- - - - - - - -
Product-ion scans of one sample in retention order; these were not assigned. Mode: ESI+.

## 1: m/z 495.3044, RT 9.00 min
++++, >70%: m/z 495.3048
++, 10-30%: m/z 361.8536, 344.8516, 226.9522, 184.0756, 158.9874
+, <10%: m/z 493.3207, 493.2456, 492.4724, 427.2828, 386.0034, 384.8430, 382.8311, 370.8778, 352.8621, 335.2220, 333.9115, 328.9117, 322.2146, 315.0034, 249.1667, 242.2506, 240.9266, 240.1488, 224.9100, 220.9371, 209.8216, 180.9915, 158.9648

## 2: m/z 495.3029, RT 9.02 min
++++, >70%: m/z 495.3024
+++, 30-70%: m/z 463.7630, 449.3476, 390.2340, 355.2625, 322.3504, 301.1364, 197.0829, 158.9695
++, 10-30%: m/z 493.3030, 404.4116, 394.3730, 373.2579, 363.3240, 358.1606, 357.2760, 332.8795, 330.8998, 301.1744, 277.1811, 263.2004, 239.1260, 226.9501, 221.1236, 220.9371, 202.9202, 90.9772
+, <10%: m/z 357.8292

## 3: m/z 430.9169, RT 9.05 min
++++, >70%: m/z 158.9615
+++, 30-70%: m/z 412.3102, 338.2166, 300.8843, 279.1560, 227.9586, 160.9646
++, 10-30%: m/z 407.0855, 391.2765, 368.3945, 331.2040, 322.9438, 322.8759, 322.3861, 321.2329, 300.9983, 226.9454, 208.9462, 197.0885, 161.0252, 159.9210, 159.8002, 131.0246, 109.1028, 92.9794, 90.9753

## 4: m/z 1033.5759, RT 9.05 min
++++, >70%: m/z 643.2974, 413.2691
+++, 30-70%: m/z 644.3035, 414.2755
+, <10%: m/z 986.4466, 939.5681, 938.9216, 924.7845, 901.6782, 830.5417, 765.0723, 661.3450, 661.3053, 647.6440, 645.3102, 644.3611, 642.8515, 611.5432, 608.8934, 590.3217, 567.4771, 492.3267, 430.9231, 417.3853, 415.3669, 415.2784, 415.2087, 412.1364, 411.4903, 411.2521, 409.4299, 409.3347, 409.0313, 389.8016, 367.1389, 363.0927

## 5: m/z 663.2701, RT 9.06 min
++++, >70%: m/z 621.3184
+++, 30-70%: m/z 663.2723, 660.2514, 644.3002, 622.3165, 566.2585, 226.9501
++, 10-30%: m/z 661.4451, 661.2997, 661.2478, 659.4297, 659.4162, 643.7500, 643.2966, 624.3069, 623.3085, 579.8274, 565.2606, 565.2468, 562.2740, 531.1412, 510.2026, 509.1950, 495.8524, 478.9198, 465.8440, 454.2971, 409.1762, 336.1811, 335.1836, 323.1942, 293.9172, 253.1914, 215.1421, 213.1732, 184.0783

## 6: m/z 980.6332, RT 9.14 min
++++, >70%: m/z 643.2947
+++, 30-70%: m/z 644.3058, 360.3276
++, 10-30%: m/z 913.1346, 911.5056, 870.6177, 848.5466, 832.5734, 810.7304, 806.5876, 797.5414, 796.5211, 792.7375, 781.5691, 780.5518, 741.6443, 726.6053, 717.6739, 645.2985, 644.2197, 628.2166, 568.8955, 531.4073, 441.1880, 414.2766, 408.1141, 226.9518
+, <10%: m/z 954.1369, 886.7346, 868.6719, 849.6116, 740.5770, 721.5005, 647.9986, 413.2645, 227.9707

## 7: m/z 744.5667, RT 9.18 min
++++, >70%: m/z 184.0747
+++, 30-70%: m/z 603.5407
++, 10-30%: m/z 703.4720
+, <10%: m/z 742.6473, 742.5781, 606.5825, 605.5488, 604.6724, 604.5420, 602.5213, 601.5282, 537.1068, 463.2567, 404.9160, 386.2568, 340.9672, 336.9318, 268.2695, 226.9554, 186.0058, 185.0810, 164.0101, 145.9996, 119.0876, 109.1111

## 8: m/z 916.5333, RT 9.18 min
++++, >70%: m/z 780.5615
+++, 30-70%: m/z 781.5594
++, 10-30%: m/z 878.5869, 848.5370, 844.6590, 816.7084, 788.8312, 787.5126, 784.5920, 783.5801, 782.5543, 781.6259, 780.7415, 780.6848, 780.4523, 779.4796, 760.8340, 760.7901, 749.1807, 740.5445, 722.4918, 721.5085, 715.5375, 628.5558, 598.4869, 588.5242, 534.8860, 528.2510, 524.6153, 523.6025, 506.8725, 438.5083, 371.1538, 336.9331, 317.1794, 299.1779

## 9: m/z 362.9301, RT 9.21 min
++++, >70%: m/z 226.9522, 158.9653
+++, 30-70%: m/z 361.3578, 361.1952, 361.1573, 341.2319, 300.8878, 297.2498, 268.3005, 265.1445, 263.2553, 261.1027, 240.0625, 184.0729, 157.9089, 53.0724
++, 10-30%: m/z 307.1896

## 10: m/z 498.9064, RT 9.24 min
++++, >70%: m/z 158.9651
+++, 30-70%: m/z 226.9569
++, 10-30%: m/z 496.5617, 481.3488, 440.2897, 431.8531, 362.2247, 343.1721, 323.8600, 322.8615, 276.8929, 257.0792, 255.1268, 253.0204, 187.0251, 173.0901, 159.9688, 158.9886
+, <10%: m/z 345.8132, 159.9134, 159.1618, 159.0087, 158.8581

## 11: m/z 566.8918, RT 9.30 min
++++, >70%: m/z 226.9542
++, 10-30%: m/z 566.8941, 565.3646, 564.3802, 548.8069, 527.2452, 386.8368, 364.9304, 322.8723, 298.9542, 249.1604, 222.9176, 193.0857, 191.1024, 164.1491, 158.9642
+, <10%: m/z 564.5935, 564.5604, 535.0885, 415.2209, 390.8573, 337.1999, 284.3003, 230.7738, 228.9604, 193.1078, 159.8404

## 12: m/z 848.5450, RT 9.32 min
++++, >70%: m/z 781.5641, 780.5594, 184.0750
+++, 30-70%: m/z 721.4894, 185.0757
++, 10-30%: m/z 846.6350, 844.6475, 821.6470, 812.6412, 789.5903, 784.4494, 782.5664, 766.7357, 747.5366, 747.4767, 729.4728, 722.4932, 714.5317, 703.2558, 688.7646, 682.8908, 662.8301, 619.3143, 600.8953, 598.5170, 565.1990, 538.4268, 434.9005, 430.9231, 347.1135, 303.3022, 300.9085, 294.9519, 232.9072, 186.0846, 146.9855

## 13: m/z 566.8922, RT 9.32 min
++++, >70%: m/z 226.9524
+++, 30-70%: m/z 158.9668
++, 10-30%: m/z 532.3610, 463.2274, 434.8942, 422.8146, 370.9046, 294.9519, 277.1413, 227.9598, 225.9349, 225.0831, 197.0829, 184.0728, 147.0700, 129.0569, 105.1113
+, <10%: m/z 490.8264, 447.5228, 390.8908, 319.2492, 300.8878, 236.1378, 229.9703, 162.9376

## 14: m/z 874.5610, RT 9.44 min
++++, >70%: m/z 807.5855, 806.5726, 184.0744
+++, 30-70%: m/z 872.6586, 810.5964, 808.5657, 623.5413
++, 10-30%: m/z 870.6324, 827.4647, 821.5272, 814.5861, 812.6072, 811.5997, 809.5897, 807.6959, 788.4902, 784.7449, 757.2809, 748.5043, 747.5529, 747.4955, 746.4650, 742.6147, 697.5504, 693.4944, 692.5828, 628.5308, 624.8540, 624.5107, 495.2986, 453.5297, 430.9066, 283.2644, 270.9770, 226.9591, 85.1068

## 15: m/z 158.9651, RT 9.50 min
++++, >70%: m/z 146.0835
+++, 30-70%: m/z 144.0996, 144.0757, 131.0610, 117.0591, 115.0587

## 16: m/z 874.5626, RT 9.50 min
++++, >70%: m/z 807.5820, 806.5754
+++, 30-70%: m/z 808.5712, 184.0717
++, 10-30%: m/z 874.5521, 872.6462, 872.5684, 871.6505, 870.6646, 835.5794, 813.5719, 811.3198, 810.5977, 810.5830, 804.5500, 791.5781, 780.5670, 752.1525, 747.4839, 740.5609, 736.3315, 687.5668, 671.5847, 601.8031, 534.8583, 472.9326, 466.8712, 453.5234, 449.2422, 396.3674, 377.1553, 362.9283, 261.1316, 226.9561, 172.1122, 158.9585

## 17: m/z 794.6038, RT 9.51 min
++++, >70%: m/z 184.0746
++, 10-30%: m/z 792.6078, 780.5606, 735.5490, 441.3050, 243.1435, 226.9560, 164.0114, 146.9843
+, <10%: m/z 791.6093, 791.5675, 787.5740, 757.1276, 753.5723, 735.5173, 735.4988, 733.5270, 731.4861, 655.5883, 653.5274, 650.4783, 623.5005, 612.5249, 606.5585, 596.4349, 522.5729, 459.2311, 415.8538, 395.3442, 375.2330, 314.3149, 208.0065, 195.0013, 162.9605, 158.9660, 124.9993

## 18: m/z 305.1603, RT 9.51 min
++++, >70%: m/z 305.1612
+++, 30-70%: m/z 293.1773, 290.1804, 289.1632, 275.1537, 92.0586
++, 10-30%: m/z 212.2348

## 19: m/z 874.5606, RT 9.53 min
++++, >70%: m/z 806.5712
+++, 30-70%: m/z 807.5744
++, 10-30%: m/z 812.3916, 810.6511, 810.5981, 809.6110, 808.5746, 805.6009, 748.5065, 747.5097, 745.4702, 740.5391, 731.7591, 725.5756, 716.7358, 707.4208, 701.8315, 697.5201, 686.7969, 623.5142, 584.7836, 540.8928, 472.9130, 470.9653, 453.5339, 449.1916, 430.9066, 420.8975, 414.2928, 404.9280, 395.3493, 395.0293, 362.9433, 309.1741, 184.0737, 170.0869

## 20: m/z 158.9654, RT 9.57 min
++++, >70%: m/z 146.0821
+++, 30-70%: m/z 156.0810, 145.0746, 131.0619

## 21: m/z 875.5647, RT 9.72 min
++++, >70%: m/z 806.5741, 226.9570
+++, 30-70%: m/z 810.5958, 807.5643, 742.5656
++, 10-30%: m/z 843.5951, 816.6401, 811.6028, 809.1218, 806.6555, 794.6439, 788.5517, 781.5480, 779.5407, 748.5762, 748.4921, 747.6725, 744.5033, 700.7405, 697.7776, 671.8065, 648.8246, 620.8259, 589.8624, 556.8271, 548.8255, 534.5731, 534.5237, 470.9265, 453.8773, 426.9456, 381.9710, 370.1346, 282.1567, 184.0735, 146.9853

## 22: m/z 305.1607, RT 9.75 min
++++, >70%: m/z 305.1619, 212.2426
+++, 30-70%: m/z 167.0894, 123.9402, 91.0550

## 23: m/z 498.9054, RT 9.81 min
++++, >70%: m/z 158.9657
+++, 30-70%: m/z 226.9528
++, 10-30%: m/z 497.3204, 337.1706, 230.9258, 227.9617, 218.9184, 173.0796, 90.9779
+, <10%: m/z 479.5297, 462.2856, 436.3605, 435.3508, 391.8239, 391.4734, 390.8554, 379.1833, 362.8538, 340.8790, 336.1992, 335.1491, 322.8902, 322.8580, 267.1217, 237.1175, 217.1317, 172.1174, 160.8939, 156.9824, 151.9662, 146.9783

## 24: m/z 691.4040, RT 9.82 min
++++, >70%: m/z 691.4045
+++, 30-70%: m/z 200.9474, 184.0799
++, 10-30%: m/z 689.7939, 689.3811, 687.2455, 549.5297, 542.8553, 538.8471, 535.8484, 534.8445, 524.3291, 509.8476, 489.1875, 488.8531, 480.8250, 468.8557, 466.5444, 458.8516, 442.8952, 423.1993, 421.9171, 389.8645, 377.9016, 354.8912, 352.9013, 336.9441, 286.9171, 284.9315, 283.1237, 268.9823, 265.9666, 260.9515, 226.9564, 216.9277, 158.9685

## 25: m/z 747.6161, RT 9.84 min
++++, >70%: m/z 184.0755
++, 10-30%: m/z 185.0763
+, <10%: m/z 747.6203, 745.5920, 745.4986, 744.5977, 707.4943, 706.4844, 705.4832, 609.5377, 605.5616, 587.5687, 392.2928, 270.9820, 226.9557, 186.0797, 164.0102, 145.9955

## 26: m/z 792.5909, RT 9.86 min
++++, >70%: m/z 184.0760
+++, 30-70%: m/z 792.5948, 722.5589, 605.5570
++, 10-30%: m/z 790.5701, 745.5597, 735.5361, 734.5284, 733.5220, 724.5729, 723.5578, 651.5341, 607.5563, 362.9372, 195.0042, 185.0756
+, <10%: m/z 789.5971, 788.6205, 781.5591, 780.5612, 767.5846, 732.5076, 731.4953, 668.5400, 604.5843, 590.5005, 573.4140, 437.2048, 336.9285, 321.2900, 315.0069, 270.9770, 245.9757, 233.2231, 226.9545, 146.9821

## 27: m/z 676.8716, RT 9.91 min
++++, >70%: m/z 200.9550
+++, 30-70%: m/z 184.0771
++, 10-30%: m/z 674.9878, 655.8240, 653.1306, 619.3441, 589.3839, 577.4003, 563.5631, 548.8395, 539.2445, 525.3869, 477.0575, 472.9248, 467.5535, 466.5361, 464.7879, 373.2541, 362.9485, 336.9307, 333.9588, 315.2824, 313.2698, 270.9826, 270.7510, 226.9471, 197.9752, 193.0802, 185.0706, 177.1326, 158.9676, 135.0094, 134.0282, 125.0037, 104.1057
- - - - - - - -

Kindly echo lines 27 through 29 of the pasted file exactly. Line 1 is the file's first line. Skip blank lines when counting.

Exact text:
+, <10%: m/z 954.1369, 886.7346, 868.6719, 849.6116, 740.5770, 721.5005, 647.9986, 413.2645, 227.9707

## 7: m/z 744.5667, RT 9.18 min
++++, >70%: m/z 184.0747